We love telling our story, because it’s a story of God’s grace and faithfulness.  We are a new church, just 80 years in the making!

There's much excitement in these present days, but we cannot fully celebrate this renewal without recognizing the inspiring faith of our predecessors.  Countless men and women have sacrificed and served God's church on Union Hill in the past 8 decades.  We are humbled and blessed to build upon the foundation they've laid. 

We also recognize that this is only a sliver of the whole story.  If you have further insight you can add to this history, please CONTACT us.

   Chapter 1 - 1930's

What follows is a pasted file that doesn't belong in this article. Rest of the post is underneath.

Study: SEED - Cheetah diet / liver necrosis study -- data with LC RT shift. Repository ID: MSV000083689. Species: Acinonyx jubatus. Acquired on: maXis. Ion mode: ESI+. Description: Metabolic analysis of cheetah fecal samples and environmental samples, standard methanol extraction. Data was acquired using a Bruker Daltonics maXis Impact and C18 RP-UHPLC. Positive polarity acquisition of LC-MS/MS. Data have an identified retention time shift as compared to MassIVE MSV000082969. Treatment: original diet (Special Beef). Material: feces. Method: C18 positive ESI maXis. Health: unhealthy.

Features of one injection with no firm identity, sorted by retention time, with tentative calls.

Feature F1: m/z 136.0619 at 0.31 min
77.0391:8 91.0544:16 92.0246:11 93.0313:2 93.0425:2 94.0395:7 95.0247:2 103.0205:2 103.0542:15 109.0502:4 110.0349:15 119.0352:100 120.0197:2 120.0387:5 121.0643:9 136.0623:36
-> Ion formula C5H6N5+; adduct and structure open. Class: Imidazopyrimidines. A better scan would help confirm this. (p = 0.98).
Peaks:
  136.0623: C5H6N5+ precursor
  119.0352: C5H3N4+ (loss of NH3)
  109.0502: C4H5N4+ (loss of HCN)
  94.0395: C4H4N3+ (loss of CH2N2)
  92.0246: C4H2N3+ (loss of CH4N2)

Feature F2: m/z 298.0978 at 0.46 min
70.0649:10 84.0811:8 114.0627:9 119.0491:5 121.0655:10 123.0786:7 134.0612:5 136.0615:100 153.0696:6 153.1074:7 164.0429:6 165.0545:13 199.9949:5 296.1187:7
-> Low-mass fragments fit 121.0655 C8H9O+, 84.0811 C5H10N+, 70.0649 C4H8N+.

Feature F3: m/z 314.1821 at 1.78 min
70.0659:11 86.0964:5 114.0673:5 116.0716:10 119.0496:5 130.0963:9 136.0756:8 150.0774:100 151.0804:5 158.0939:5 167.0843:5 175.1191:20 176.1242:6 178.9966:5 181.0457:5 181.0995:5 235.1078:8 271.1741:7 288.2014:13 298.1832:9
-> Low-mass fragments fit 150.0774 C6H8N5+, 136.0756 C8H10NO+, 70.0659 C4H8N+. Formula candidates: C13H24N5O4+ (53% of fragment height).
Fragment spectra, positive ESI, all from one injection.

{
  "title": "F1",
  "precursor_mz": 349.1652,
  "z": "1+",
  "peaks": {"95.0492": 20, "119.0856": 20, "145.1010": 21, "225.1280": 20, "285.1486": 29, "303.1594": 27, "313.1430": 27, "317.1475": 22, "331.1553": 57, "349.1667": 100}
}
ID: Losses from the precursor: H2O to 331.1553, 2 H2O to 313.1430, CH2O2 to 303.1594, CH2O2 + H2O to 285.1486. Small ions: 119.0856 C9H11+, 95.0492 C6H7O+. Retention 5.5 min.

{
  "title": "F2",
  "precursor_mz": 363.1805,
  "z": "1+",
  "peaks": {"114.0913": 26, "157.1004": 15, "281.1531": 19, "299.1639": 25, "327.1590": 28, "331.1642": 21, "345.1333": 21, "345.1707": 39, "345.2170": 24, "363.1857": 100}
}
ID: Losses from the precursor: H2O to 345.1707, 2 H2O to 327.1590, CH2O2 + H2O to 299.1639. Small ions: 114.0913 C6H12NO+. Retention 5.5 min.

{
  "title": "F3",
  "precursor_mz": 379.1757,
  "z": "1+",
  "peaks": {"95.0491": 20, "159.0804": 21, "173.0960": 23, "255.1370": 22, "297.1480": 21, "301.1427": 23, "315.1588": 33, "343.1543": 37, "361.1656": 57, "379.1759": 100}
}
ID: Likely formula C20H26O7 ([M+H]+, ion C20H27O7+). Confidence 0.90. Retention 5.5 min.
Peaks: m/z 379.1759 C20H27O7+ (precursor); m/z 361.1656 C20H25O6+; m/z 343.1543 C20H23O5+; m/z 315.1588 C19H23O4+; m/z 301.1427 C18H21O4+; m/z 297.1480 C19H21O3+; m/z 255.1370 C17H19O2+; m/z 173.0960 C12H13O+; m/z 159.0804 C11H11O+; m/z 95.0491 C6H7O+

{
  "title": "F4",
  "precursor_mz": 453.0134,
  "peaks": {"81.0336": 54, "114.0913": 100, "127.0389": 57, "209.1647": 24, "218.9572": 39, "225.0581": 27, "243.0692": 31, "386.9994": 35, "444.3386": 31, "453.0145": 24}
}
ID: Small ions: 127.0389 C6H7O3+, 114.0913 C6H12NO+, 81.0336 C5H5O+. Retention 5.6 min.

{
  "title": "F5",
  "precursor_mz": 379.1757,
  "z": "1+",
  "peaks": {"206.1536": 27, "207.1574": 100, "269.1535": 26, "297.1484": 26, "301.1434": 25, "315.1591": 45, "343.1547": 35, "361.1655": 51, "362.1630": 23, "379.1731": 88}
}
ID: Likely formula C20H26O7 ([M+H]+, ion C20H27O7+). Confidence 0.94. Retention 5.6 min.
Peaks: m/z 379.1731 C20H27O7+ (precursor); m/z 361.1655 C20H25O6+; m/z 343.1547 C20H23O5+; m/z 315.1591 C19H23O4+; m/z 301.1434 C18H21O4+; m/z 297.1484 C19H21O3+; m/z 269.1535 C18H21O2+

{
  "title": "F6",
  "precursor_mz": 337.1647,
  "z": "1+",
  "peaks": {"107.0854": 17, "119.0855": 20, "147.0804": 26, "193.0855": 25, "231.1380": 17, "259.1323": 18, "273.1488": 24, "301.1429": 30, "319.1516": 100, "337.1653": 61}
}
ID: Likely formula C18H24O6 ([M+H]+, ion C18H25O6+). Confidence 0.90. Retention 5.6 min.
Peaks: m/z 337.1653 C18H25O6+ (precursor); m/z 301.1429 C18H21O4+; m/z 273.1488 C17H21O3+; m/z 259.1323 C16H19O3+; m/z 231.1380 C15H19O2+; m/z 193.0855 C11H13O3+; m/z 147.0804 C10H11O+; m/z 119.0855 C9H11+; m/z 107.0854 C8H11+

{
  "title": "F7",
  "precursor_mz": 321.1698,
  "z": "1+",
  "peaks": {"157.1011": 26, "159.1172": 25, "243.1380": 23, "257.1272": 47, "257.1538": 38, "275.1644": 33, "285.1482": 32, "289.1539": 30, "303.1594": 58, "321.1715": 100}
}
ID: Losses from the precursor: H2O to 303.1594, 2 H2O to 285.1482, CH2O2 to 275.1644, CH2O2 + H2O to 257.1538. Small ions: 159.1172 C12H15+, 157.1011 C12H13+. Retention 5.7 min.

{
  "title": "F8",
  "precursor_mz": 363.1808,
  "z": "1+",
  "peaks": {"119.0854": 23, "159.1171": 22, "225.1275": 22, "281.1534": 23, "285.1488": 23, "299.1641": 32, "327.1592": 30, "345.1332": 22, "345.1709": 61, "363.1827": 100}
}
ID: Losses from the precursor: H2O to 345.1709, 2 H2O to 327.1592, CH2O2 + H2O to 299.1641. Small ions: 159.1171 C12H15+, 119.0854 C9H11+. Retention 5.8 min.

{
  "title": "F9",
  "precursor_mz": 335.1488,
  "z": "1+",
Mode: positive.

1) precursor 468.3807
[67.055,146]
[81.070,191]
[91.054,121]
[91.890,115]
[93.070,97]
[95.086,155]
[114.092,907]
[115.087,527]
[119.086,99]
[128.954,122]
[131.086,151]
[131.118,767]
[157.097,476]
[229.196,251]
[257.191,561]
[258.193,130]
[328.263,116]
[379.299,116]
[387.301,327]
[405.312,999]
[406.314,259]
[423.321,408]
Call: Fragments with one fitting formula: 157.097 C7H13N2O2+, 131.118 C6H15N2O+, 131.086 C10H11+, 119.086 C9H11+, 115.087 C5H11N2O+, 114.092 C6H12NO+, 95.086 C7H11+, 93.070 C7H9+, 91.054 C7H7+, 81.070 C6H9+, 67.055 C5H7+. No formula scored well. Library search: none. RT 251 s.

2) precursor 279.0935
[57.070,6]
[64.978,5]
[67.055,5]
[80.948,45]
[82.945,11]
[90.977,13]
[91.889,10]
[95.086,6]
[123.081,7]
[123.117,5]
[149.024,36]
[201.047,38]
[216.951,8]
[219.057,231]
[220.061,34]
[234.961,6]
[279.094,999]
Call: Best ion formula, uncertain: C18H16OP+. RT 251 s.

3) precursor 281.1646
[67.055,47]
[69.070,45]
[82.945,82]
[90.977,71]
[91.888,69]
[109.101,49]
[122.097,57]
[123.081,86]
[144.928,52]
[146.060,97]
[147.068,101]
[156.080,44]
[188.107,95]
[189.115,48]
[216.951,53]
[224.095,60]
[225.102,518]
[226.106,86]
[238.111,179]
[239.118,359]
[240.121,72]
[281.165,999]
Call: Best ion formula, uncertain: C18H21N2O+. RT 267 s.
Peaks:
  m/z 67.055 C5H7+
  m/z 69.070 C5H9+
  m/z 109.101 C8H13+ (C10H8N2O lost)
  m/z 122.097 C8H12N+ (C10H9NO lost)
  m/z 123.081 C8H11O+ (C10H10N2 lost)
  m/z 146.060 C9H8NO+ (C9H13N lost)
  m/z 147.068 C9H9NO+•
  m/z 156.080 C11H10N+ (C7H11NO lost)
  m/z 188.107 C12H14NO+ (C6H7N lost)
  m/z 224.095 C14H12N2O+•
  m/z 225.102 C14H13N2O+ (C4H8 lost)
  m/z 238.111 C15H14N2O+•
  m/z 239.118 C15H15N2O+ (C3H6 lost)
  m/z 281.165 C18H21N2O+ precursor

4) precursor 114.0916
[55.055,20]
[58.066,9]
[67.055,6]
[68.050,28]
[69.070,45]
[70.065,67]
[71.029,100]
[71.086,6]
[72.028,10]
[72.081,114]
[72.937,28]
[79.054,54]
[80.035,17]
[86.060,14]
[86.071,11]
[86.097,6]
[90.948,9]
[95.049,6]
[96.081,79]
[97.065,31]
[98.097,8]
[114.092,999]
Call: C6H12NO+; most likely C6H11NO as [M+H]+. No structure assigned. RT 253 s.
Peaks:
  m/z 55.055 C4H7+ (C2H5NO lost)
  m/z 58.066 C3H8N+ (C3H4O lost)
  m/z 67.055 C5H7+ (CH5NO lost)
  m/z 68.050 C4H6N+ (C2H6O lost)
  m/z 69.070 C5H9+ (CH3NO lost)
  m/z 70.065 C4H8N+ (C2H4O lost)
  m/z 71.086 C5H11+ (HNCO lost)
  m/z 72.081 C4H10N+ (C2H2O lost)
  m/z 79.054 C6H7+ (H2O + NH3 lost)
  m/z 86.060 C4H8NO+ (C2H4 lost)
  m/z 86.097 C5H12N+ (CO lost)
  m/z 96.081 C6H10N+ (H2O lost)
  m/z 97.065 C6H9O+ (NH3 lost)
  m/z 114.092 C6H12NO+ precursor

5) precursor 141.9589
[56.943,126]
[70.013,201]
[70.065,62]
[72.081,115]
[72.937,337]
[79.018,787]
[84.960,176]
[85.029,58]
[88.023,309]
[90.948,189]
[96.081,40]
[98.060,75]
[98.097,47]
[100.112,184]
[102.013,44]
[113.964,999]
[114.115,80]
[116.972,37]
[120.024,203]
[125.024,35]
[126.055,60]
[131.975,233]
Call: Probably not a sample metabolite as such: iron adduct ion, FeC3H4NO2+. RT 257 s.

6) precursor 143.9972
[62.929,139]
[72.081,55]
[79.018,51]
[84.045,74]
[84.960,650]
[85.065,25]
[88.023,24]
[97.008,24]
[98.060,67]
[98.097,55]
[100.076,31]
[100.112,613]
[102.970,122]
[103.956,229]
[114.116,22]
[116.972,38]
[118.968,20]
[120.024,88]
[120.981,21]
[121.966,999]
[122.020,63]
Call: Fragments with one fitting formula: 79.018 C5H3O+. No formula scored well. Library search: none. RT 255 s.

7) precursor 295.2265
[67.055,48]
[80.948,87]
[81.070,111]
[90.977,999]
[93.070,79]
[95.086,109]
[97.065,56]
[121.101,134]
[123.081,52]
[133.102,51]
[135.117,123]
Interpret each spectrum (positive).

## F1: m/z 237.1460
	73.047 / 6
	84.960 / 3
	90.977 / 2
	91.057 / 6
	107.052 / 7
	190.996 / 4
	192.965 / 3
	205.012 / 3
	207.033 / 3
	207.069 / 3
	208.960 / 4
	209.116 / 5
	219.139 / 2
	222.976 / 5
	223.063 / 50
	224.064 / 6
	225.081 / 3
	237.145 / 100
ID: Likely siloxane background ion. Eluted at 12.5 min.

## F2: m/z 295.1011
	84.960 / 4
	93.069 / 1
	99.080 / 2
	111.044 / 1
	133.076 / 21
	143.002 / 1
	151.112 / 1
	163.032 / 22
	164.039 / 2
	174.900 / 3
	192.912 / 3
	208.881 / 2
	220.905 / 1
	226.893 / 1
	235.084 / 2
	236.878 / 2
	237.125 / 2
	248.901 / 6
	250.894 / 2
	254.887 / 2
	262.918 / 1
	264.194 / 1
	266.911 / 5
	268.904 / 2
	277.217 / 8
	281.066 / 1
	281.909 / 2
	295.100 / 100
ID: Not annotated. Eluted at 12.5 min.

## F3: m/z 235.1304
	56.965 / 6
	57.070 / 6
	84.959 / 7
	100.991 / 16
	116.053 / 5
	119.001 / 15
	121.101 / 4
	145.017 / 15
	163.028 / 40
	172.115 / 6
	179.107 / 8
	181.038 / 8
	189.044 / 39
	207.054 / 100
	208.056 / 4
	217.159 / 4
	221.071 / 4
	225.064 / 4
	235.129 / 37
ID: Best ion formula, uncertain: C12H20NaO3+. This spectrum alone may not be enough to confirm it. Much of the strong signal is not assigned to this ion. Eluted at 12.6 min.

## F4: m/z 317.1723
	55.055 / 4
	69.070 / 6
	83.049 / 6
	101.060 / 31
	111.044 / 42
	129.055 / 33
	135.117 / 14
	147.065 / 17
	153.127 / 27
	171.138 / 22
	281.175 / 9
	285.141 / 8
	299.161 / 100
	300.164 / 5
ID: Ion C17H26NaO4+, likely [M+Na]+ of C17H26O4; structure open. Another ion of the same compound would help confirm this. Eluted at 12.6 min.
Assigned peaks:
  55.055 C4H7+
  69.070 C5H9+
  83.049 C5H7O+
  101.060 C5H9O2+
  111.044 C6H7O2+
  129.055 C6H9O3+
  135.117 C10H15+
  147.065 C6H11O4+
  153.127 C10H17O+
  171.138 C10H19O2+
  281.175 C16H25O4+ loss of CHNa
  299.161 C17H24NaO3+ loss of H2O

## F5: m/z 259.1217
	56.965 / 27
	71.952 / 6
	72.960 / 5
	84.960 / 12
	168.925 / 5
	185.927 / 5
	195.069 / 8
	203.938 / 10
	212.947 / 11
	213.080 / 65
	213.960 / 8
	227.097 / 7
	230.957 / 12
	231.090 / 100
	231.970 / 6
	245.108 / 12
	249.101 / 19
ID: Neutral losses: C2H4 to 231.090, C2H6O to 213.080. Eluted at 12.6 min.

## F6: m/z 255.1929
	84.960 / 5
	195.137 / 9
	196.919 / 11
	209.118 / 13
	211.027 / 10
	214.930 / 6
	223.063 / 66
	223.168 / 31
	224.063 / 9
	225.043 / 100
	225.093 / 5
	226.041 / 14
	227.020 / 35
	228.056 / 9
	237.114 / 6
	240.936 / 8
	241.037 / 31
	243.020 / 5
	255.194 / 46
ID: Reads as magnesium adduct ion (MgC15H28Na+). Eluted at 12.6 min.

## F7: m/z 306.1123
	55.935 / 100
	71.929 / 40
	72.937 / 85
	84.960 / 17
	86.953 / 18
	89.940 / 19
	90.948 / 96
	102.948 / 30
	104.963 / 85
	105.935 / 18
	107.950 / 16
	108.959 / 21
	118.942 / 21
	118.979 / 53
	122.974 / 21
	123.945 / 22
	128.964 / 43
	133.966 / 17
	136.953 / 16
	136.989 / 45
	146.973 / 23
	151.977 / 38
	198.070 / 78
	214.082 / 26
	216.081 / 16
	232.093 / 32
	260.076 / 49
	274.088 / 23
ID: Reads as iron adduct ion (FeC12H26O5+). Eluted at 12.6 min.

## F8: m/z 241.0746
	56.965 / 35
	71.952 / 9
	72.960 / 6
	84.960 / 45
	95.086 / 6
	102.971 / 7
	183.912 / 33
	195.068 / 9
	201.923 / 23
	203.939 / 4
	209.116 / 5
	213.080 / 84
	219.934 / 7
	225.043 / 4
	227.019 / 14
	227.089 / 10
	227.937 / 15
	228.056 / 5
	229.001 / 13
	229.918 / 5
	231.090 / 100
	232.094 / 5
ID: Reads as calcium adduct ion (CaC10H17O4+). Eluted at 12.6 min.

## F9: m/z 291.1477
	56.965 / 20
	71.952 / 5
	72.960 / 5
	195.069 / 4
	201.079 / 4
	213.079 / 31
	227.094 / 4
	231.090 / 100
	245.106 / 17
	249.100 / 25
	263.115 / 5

Before a church ever gathered at the corner of 208th and Union Hill Road, children gathered for classes in a small, country schoolhouse.  Many of our founding leaders attended grade school here. Built around 1900, it was a single room with a ceiling open to the rafters. There was a pot-bellied stove made from an old oil barrel.  This building still exists as our Fellowship Hall.  It's undergone quite a few changes over the years! Exactly when the building ceased from being a schoolhouse is not known at this time. It is likely that during the 1920's people began to gather for Bible Studies and prayer.  Earliest official documentation is June 6th, 1933. In these early days the church had a connection to the Emmanuel Tabernacle in Seattle.  Faithful men and women travled on Sundays from the Freemont area of Seattle, across Lake Washington via ferry, to what they must have considered the "outskirts of civilization." Such sacrifice and perseverance, all to proclaim the gospel and teach the Bible to the "Hill People."  We wonder if these servants realized they were missionaries! As the Bible study grew and the gospel was received by many, a church was born! In October of 1933, a meeting was held to discuss the ownership of the schoolhouse (by then named the Union Hill Gospel Hall) and the 2 acres of land surrounding it. A decision was made that Emmanuel Tabernacle would hold these articles in trust until such time when the trustees of Union Hill Gospel Hall wished to buy back said property. Various men from Emmanuel Tabernacle would continue to come and preach one Sunday a month.